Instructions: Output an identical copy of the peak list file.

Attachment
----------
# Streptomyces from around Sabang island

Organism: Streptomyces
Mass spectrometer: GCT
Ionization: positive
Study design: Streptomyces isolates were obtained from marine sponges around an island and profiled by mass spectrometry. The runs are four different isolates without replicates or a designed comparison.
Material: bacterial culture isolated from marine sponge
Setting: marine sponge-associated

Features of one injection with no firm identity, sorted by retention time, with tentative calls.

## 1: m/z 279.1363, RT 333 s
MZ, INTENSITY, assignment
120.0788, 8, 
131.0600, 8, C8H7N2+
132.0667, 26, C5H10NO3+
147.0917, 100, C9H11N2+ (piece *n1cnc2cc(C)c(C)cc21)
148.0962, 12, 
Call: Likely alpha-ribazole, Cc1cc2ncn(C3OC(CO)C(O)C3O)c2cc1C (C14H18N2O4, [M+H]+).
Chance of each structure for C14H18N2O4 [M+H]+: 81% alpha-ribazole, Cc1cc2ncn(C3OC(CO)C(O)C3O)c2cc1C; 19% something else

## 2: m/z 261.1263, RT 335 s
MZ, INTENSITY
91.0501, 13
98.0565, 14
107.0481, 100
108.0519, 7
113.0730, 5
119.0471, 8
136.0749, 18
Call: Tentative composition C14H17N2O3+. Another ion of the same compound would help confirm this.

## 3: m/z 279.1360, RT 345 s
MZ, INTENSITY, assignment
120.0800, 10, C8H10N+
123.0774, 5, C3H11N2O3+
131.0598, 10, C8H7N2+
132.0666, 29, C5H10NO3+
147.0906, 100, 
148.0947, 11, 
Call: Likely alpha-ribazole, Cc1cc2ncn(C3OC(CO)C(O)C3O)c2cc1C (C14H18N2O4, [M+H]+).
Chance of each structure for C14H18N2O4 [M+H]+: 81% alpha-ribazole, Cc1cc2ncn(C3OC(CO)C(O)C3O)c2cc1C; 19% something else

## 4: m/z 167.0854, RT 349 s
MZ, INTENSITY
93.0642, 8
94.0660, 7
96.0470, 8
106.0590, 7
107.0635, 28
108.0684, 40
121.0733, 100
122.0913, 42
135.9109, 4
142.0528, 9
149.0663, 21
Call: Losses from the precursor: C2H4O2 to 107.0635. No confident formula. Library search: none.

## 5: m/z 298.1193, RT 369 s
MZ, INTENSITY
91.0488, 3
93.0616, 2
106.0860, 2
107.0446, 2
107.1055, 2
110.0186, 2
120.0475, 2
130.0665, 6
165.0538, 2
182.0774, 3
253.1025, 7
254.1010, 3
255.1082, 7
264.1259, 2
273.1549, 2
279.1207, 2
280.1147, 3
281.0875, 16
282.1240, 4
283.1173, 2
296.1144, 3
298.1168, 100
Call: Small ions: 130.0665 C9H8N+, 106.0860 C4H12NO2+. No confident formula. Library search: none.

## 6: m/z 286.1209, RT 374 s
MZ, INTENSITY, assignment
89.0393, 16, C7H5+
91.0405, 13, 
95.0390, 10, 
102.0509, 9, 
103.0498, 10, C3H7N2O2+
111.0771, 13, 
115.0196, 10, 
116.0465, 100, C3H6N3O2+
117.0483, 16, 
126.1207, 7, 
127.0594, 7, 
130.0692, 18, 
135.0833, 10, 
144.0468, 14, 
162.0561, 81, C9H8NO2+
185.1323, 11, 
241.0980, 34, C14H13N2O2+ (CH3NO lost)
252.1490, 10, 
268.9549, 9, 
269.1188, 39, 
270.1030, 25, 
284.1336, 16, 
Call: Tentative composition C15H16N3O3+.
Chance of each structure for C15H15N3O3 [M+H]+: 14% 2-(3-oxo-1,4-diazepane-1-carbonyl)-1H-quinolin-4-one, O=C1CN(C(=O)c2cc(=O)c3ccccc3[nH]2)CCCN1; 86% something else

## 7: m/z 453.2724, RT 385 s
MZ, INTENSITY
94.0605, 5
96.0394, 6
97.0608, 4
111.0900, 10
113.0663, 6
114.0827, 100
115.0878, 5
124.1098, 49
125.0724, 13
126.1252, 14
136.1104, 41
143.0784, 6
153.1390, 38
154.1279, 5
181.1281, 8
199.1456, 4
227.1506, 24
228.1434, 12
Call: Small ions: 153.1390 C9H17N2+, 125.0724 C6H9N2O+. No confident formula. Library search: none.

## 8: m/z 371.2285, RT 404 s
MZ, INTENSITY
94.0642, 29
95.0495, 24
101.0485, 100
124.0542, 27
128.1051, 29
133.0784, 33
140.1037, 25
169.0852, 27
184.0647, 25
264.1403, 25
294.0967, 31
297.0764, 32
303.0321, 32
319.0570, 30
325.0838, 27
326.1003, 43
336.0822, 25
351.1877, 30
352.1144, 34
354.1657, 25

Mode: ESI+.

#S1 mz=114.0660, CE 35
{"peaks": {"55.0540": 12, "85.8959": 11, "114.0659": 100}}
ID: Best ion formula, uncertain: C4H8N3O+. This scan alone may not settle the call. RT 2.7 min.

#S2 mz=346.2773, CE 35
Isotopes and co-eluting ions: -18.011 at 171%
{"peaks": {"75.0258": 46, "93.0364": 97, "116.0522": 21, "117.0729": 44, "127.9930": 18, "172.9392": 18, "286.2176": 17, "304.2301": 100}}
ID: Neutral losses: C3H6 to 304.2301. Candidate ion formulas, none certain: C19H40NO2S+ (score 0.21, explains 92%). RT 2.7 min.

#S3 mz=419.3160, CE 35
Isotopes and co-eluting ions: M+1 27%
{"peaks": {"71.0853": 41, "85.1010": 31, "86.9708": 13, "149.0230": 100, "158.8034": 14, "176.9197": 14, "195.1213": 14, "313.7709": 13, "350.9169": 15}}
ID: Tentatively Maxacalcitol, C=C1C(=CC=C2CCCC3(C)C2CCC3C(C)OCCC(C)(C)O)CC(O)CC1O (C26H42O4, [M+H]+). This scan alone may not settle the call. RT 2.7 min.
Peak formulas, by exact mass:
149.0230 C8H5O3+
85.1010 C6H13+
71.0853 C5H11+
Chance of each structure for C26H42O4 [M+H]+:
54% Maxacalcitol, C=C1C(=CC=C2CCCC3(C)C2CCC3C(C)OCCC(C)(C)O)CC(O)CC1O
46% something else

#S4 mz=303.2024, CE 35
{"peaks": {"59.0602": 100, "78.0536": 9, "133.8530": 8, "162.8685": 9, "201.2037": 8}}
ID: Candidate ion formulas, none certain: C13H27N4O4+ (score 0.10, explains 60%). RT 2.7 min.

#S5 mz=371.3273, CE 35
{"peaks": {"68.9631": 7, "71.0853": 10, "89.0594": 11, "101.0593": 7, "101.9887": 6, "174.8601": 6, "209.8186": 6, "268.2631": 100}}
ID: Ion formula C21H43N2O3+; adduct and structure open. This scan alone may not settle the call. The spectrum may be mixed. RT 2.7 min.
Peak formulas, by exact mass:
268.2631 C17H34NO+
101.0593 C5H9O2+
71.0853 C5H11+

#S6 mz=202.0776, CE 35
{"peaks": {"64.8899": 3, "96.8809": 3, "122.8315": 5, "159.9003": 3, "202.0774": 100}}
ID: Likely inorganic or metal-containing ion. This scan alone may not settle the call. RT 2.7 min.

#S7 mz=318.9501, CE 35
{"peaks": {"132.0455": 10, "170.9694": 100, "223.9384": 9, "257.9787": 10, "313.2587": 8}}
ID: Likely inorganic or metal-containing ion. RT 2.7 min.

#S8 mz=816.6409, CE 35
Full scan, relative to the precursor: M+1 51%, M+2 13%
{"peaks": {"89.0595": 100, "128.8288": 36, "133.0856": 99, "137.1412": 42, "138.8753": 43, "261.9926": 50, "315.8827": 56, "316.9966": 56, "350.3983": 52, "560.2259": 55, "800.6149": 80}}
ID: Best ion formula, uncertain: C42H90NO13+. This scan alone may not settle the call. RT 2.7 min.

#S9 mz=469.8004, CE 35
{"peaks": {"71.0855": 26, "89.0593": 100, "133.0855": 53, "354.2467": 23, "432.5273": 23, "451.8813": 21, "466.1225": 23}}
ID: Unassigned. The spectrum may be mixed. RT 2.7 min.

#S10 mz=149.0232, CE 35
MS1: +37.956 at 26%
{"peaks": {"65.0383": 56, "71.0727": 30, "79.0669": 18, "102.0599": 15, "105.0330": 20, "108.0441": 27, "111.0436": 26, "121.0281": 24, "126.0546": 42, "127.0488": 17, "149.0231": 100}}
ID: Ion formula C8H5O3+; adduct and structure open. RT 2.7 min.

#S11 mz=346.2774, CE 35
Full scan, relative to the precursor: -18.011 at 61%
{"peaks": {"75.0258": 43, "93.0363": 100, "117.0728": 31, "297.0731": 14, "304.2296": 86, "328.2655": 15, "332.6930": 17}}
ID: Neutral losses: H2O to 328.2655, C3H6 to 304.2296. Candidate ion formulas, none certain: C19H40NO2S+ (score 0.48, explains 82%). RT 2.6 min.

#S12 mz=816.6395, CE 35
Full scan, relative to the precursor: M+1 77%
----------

# Streptomyces from around Sabang island

Organism: Streptomyces
Mass spectrometer: GCT
Ionization: positive
Study design: Streptomyces isolates were obtained from marine sponges around an island and profiled by mass spectrometry. The runs are four different isolates without replicates or a designed comparison.
Material: bacterial culture isolated from marine sponge
Setting: marine sponge-associated

Features of one injection with no firm identity, sorted by retention time, with tentative calls.

## 1: m/z 279.1363, RT 333 s
MZ, INTENSITY, assignment
120.0788, 8, 
131.0600, 8, C8H7N2+
132.0667, 26, C5H10NO3+
147.0917, 100, C9H11N2+ (piece *n1cnc2cc(C)c(C)cc21)
148.0962, 12, 
Call: Likely alpha-ribazole, Cc1cc2ncn(C3OC(CO)C(O)C3O)c2cc1C (C14H18N2O4, [M+H]+).
Chance of each structure for C14H18N2O4 [M+H]+: 81% alpha-ribazole, Cc1cc2ncn(C3OC(CO)C(O)C3O)c2cc1C; 19% something else

## 2: m/z 261.1263, RT 335 s
MZ, INTENSITY
91.0501, 13
98.0565, 14
107.0481, 100
108.0519, 7
113.0730, 5
119.0471, 8
136.0749, 18
Call: Tentative composition C14H17N2O3+. Another ion of the same compound would help confirm this.

## 3: m/z 279.1360, RT 345 s
MZ, INTENSITY, assignment
120.0800, 10, C8H10N+
123.0774, 5, C3H11N2O3+
131.0598, 10, C8H7N2+
132.0666, 29, C5H10NO3+
147.0906, 100, 
148.0947, 11, 
Call: Likely alpha-ribazole, Cc1cc2ncn(C3OC(CO)C(O)C3O)c2cc1C (C14H18N2O4, [M+H]+).
Chance of each structure for C14H18N2O4 [M+H]+: 81% alpha-ribazole, Cc1cc2ncn(C3OC(CO)C(O)C3O)c2cc1C; 19% something else

## 4: m/z 167.0854, RT 349 s
MZ, INTENSITY
93.0642, 8
94.0660, 7
96.0470, 8
106.0590, 7
107.0635, 28
108.0684, 40
121.0733, 100
122.0913, 42
135.9109, 4
142.0528, 9
149.0663, 21
Call: Losses from the precursor: C2H4O2 to 107.0635. No confident formula. Library search: none.

## 5: m/z 298.1193, RT 369 s
MZ, INTENSITY
91.0488, 3
93.0616, 2
106.0860, 2
107.0446, 2
107.1055, 2
110.0186, 2
120.0475, 2
130.0665, 6
165.0538, 2
182.0774, 3
253.1025, 7
254.1010, 3
255.1082, 7
264.1259, 2
273.1549, 2
279.1207, 2
280.1147, 3
281.0875, 16
282.1240, 4
283.1173, 2
296.1144, 3
298.1168, 100
Call: Small ions: 130.0665 C9H8N+, 106.0860 C4H12NO2+. No confident formula. Library search: none.

## 6: m/z 286.1209, RT 374 s
MZ, INTENSITY, assignment
89.0393, 16, C7H5+
91.0405, 13, 
95.0390, 10, 
102.0509, 9, 
103.0498, 10, C3H7N2O2+
111.0771, 13, 
115.0196, 10, 
116.0465, 100, C3H6N3O2+
117.0483, 16, 
126.1207, 7, 
127.0594, 7, 
130.0692, 18, 
135.0833, 10, 
144.0468, 14, 
162.0561, 81, C9H8NO2+
185.1323, 11, 
241.0980, 34, C14H13N2O2+ (CH3NO lost)
252.1490, 10, 
268.9549, 9, 
269.1188, 39, 
270.1030, 25, 
284.1336, 16, 
Call: Tentative composition C15H16N3O3+.
Chance of each structure for C15H15N3O3 [M+H]+: 14% 2-(3-oxo-1,4-diazepane-1-carbonyl)-1H-quinolin-4-one, O=C1CN(C(=O)c2cc(=O)c3ccccc3[nH]2)CCCN1; 86% something else

## 7: m/z 453.2724, RT 385 s
MZ, INTENSITY
94.0605, 5
96.0394, 6
97.0608, 4
111.0900, 10
113.0663, 6
114.0827, 100
115.0878, 5
124.1098, 49
125.0724, 13
126.1252, 14
136.1104, 41
143.0784, 6
153.1390, 38
154.1279, 5
181.1281, 8
199.1456, 4
227.1506, 24
228.1434, 12
Call: Small ions: 153.1390 C9H17N2+, 125.0724 C6H9N2O+. No confident formula. Library search: none.

## 8: m/z 371.2285, RT 404 s
MZ, INTENSITY
94.0642, 29
95.0495, 24
101.0485, 100
124.0542, 27
128.1051, 29
133.0784, 33
140.1037, 25
169.0852, 27
184.0647, 25
264.1403, 25
294.0967, 31
297.0764, 32
303.0321, 32
319.0570, 30
325.0838, 27
326.1003, 43
336.0822, 25
351.1877, 30
352.1144, 34
354.1657, 25

Mode: ESI+.

#S1 mz=114.0660, CE 35
{"peaks": {"55.0540": 12, "85.8959": 11, "114.0659": 100}}
ID: Best ion formula, uncertain: C4H8N3O+. This scan alone may not settle the call. RT 2.7 min.

#S2 mz=346.2773, CE 35
Isotopes and co-eluting ions: -18.011 at 171%
{"peaks": {"75.0258": 46, "93.0364": 97, "116.0522": 21, "117.0729": 44, "127.9930": 18, "172.9392": 18, "286.2176": 17, "304.2301": 100}}
ID: Neutral losses: C3H6 to 304.2301. Candidate ion formulas, none certain: C19H40NO2S+ (score 0.21, explains 92%). RT 2.7 min.

#S3 mz=419.3160, CE 35
Isotopes and co-eluting ions: M+1 27%
{"peaks": {"71.0853": 41, "85.1010": 31, "86.9708": 13, "149.0230": 100, "158.8034": 14, "176.9197": 14, "195.1213": 14, "313.7709": 13, "350.9169": 15}}
ID: Tentatively Maxacalcitol, C=C1C(=CC=C2CCCC3(C)C2CCC3C(C)OCCC(C)(C)O)CC(O)CC1O (C26H42O4, [M+H]+). This scan alone may not settle the call. RT 2.7 min.
Peak formulas, by exact mass:
149.0230 C8H5O3+
85.1010 C6H13+
71.0853 C5H11+
Chance of each structure for C26H42O4 [M+H]+:
54% Maxacalcitol, C=C1C(=CC=C2CCCC3(C)C2CCC3C(C)OCCC(C)(C)O)CC(O)CC1O
46% something else

#S4 mz=303.2024, CE 35
{"peaks": {"59.0602": 100, "78.0536": 9, "133.8530": 8, "162.8685": 9, "201.2037": 8}}
ID: Candidate ion formulas, none certain: C13H27N4O4+ (score 0.10, explains 60%). RT 2.7 min.

#S5 mz=371.3273, CE 35
{"peaks": {"68.9631": 7, "71.0853": 10, "89.0594": 11, "101.0593": 7, "101.9887": 6, "174.8601": 6, "209.8186": 6, "268.2631": 100}}
ID: Ion formula C21H43N2O3+; adduct and structure open. This scan alone may not settle the call. The spectrum may be mixed. RT 2.7 min.
Peak formulas, by exact mass:
268.2631 C17H34NO+
101.0593 C5H9O2+
71.0853 C5H11+

#S6 mz=202.0776, CE 35
{"peaks": {"64.8899": 3, "96.8809": 3, "122.8315": 5, "159.9003": 3, "202.0774": 100}}
ID: Likely inorganic or metal-containing ion. This scan alone may not settle the call. RT 2.7 min.

#S7 mz=318.9501, CE 35
{"peaks": {"132.0455": 10, "170.9694": 100, "223.9384": 9, "257.9787": 10, "313.2587": 8}}
ID: Likely inorganic or metal-containing ion. RT 2.7 min.

#S8 mz=816.6409, CE 35
Full scan, relative to the precursor: M+1 51%, M+2 13%
{"peaks": {"89.0595": 100, "128.8288": 36, "133.0856": 99, "137.1412": 42, "138.8753": 43, "261.9926": 50, "315.8827": 56, "316.9966": 56, "350.3983": 52, "560.2259": 55, "800.6149": 80}}
ID: Best ion formula, uncertain: C42H90NO13+. This scan alone may not settle the call. RT 2.7 min.

#S9 mz=469.8004, CE 35
{"peaks": {"71.0855": 26, "89.0593": 100, "133.0855": 53, "354.2467": 23, "432.5273": 23, "451.8813": 21, "466.1225": 23}}
ID: Unassigned. The spectrum may be mixed. RT 2.7 min.

#S10 mz=149.0232, CE 35
MS1: +37.956 at 26%
{"peaks": {"65.0383": 56, "71.0727": 30, "79.0669": 18, "102.0599": 15, "105.0330": 20, "108.0441": 27, "111.0436": 26, "121.0281": 24, "126.0546": 42, "127.0488": 17, "149.0231": 100}}
ID: Ion formula C8H5O3+; adduct and structure open. RT 2.7 min.

#S11 mz=346.2774, CE 35
Full scan, relative to the precursor: -18.011 at 61%
{"peaks": {"75.0258": 43, "93.0363": 100, "117.0728": 31, "297.0731": 14, "304.2296": 86, "328.2655": 15, "332.6930": 17}}
ID: Neutral losses: H2O to 328.2655, C3H6 to 304.2296. Candidate ion formulas, none certain: C19H40NO2S+ (score 0.48, explains 82%). RT 2.6 min.

#S12 mz=816.6395, CE 35
Full scan, relative to the precursor: M+1 77%